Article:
Statewide, VDOT maintains about 6,800 miles of unpaved roads -- nearly 14 percent of Virginia's secondary road system. While gravel roads enhance the beauty of rural communities, they require regular maintenance for a smooth ride.
Potholes and rutting
Rain, snow and ice are rough on gravel roads, which soften and lose their shape when conditions are wet.
Routine amounts of precipitation can lead to a “washboard” effect. VDOT crews will make repairs by adding gravel and re-grading the road to a smoother texture.
After heavy rains or a major snowstorm, more extensive repairs may be needed. In this case, VDOT crews often wait until drier conditions to avoid causing additional damage to the road. They may also make spot repairs to address immediate needs, then return in the spring or summer to rebuild the road’s crown and ditches for good drainage.
Conversely, in summer months when the weather tends to be dry, traffic on gravel roads can stir up dust. In this case, VDOT may apply calcium chloride for dust control. This helps to lay down the dust and compact the fine stone for a sturdier surface.
Getting a road paved
Residents interested in getting a gravel road paved should visit VDOT’s website for information on the rural rustic roads program and more: www.virginiadot.org/info/faq-road-paved.asp.
In July 2014, a new law set a maximum speed limit of 35 mph on all unpaved roads statewide. This speed limit is a safe, reasonable speed for travel on unpaved roads.
VDOT monitors weather daily and when inclement weather is forecast, VDOT makes preparations to respond.
When roads are impacted by weather, VDOT’s first priority is safety, and crews will work around the clock until roads are passable.
You should also keep an eye on your local weather so you know what to expect. Make sure to have an emergency kit in your car with items such as snacks and a blanket in case you become stranded in your car.
When roads are impacted by weather, VDOT’s first priority is safety, and crews will work around the clock until roads are passable.
VDOT is responsible for clearing all state-maintained roads.
Interstates and most primary roads are cleared first, as well as major secondary roads with vital emergency and public facilities or those with high traffic volumes.
Snow emergency routes are key among the top priorities. Localities designate these roads for immediate snow removal so emergency vehicles can use them.
Other secondary roads and subdivision streets will be treated if multiday storms hit Virginia, but crews focus efforts on roads that carry the most traffic.
In northern Virginia, crews work interstates, major roads and main subdivision roads concurrently when possible.
Incorporated cities and some towns clear their own streets, as do Arlington and Henrico counties.
How soon will roads be passable after a winter storm?
It depends. Generally speaking, VDOT’s clearance goals are as follows: For one passable lane on all roads: 2-4 inches of snow: 24 hours after a storm ends 6 inches of snow: 48 hours after storm ends More than 6 inches of snow: more than 48 hours after storm ends.
Potential snow totals of a foot or more will take more time to plow and may require several days after the storm ends to make all neighborhood streets passable.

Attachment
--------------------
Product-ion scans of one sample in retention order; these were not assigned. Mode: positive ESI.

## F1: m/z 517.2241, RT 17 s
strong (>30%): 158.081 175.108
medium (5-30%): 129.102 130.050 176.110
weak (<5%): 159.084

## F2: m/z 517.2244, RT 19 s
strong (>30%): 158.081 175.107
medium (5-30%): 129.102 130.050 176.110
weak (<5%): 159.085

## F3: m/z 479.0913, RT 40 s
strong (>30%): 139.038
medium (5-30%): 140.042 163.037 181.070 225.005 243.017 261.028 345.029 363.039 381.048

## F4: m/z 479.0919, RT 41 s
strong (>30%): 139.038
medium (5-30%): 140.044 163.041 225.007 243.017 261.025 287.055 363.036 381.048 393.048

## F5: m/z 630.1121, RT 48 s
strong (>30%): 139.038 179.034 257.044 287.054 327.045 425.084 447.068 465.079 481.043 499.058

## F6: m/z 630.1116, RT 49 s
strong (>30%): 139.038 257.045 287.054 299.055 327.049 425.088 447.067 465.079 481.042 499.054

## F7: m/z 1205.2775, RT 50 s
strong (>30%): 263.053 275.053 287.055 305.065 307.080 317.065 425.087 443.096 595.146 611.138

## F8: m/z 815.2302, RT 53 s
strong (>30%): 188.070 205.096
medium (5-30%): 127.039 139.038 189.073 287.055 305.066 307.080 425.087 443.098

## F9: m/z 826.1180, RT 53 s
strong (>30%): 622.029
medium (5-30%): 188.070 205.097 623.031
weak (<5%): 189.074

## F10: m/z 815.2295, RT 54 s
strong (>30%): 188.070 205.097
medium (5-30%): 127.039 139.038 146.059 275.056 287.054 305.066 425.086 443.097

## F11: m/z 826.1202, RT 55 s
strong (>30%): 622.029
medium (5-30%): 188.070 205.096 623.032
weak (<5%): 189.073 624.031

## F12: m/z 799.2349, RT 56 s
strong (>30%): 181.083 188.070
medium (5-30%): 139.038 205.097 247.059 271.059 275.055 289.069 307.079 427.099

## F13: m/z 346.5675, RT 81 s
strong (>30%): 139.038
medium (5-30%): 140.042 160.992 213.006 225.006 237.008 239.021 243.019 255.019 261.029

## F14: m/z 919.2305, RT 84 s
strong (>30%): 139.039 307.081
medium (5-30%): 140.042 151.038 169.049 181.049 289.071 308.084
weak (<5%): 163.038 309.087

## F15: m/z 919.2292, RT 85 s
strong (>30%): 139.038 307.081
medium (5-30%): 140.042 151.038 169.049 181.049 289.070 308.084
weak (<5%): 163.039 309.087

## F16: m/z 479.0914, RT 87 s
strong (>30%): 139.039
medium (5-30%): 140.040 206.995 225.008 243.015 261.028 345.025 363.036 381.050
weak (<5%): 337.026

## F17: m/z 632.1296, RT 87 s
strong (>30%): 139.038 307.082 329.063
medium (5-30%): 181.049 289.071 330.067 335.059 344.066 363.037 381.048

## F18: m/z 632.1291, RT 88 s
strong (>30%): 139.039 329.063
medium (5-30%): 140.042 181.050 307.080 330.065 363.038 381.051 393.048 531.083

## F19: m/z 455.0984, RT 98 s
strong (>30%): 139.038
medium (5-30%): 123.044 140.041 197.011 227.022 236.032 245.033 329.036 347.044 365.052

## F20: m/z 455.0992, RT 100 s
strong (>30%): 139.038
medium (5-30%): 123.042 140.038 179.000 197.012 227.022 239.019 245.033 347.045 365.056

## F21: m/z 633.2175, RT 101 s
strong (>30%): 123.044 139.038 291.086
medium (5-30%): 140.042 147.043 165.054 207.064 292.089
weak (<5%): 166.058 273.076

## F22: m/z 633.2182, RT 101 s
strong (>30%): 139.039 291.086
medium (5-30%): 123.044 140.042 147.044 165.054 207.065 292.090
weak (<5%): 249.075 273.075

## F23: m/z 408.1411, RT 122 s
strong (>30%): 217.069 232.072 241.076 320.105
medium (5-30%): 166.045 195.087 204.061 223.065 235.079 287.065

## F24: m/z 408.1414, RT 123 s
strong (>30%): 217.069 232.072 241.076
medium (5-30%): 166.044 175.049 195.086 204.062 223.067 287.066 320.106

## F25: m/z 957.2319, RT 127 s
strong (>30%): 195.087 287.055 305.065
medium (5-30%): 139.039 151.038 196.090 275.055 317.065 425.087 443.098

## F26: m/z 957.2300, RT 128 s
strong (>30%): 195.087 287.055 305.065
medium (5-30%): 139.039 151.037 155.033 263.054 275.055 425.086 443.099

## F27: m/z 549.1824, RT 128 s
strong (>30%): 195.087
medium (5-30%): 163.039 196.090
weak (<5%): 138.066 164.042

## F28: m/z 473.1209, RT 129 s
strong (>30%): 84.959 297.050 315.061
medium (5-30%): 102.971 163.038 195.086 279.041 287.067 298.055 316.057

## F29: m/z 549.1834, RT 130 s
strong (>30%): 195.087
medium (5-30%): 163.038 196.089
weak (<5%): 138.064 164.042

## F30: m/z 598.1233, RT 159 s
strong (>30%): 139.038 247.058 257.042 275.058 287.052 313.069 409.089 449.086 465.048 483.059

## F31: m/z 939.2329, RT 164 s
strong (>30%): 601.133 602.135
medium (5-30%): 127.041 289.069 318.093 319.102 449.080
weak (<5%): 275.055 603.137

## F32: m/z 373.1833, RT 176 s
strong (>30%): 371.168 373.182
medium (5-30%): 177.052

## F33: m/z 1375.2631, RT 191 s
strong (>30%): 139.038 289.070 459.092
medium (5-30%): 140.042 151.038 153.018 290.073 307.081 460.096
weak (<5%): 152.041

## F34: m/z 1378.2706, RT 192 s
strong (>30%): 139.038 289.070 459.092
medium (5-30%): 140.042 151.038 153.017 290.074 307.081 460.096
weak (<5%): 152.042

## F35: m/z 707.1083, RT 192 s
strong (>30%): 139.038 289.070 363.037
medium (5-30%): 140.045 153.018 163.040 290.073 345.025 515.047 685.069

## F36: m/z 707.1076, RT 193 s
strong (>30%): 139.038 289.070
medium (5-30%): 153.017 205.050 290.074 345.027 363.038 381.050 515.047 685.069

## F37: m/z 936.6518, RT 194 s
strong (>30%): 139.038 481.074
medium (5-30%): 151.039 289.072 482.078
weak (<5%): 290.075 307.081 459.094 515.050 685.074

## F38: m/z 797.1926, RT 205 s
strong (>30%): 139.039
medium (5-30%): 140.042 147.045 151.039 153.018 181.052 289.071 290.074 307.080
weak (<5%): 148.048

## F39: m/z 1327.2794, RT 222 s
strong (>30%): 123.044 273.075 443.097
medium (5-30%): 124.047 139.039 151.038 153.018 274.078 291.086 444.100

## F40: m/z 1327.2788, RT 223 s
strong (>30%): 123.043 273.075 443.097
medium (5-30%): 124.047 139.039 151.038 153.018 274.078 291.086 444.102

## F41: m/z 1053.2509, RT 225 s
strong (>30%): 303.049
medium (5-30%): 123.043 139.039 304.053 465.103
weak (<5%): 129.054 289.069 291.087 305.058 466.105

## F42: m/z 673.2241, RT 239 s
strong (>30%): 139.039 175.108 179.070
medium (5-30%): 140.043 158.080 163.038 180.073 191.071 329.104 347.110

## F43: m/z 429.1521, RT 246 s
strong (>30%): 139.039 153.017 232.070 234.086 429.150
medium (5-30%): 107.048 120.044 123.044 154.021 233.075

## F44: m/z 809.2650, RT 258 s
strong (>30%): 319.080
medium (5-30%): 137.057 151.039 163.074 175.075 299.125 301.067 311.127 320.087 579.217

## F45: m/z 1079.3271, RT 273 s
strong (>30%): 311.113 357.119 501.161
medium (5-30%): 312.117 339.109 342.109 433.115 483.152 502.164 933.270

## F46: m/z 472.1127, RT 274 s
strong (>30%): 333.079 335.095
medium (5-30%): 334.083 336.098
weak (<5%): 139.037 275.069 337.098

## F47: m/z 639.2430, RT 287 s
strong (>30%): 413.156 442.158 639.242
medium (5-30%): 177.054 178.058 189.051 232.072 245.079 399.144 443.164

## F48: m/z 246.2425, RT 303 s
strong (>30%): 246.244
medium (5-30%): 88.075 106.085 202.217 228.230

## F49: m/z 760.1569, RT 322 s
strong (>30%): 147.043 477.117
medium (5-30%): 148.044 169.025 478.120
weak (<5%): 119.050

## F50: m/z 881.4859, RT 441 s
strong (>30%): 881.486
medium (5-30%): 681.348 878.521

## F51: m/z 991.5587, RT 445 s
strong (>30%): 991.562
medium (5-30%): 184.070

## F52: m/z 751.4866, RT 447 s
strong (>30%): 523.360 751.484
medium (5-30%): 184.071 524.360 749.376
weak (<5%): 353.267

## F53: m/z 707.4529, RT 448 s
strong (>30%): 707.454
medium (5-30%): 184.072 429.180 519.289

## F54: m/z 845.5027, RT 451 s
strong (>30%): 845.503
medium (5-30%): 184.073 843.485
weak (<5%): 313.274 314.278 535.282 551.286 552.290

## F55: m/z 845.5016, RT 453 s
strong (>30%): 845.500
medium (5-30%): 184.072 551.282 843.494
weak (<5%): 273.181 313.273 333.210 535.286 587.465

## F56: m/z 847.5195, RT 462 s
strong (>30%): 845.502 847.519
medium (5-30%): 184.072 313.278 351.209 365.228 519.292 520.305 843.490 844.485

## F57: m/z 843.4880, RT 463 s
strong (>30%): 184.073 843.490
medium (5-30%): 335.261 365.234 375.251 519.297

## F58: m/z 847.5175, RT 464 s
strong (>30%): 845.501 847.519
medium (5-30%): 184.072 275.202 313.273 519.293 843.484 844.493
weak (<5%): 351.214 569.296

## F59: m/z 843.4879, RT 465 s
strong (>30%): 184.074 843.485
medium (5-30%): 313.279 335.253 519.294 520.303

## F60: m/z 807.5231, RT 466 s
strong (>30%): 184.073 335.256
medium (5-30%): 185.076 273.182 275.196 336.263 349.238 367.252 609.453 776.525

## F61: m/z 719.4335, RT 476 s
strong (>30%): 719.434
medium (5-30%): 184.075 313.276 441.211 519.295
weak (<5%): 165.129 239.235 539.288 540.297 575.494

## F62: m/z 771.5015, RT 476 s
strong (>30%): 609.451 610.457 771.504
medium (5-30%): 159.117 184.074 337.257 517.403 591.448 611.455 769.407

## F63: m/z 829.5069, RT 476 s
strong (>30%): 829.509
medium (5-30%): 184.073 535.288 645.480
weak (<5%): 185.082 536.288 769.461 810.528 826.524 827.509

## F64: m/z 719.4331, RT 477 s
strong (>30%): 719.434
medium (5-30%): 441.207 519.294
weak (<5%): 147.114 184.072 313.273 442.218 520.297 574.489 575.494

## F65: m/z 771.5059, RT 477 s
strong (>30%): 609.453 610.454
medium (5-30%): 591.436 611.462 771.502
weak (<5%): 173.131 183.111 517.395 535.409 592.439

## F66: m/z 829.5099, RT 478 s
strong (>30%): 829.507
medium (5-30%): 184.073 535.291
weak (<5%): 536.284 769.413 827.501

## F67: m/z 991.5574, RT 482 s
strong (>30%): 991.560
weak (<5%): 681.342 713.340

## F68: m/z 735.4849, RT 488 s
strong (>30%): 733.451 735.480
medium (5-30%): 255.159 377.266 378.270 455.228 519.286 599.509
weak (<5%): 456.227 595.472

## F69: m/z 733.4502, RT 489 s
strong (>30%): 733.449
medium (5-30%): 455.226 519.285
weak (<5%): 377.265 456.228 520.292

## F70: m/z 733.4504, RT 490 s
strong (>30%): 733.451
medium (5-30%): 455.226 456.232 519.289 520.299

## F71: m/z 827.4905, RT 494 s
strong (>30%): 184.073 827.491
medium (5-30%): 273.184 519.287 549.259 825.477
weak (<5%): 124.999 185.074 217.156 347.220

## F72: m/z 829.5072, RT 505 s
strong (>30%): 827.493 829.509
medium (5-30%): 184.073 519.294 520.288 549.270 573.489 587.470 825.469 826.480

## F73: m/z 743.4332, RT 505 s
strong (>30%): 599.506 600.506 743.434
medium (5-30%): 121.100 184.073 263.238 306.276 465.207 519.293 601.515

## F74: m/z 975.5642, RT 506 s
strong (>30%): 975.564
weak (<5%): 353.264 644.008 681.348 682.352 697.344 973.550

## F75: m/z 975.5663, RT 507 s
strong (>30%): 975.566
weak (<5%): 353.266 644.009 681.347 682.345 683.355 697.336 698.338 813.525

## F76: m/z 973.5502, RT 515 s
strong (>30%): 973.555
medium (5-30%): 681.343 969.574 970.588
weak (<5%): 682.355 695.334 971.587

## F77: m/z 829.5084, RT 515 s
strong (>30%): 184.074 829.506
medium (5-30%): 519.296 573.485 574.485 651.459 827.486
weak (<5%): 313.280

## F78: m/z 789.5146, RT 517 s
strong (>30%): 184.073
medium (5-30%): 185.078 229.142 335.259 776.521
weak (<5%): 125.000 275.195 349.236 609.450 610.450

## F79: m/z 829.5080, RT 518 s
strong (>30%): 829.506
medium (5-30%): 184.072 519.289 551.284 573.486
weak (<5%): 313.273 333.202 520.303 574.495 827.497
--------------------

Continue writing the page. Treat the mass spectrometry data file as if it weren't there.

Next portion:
We define passable as drivable with extreme caution. It may be snow-packed, and may not be cleared curb-to-curb or down to bare pavement. Crews may sand hills, curves and intersections to help with traction.
Once snow arrives, crews will work around the clock to make roads passable. Crews will begin plowing after about two inches of snow has fallen. This helps ensure plows don’t damage the pavement.
A snow plow tracker helps you see where plows are in real time. If your road hasn’t been plowed within the above timeframe, you can report it online to VDOT’s Customer Service Center. You can also click on “Report a Road Problem” at the top of the home page on VDOT’s website.
Why do plows block my driveway with snow when they clear the road?
Unfortunately, to make as many roads passable as quickly as possible, there’s no way to avoid it.
VDOT plow operators push snow off the roadway in smooth, continuous passes. It ends up in gutters and on road shoulders, sometimes blocking driveways. To avoid extra work, shovel snow to the right of your driveway as you face the road after a plow has been by. Shoveling tips can be found in this video.
Why do VDOT trucks sometimes drive with plows up when it’s snowing?
They could be spreading sand or salt, or it could be that they’re out of those materials and are heading back to the maintenance yard for more. It’s also possible that they’re driving to their assigned area. Once snow arrives, VDOT crews will work around the clock until roads are passable.
What if there’s an emergency and rescue vehicles can’t get to me because of snow?
Call 911, or local or state police. If rescue personnel need help getting to you, they will work with VDOT crews to get the road cleared.
Where can I find out the latest information on road conditions and snow removal operations?
Current road conditions can be found online at 511Virginia.org, or by calling 511.
The latest news releases are online in VDOT’s newsroom.
You can also follow VDOT’s social media accounts for updates. Do you know which VDOT District you’re in? Your local VDOT Twitter feed will provide updates about your area during weather emergencies.
Your local VDOT Twitter feed will provide updates about your area during weather emergencies.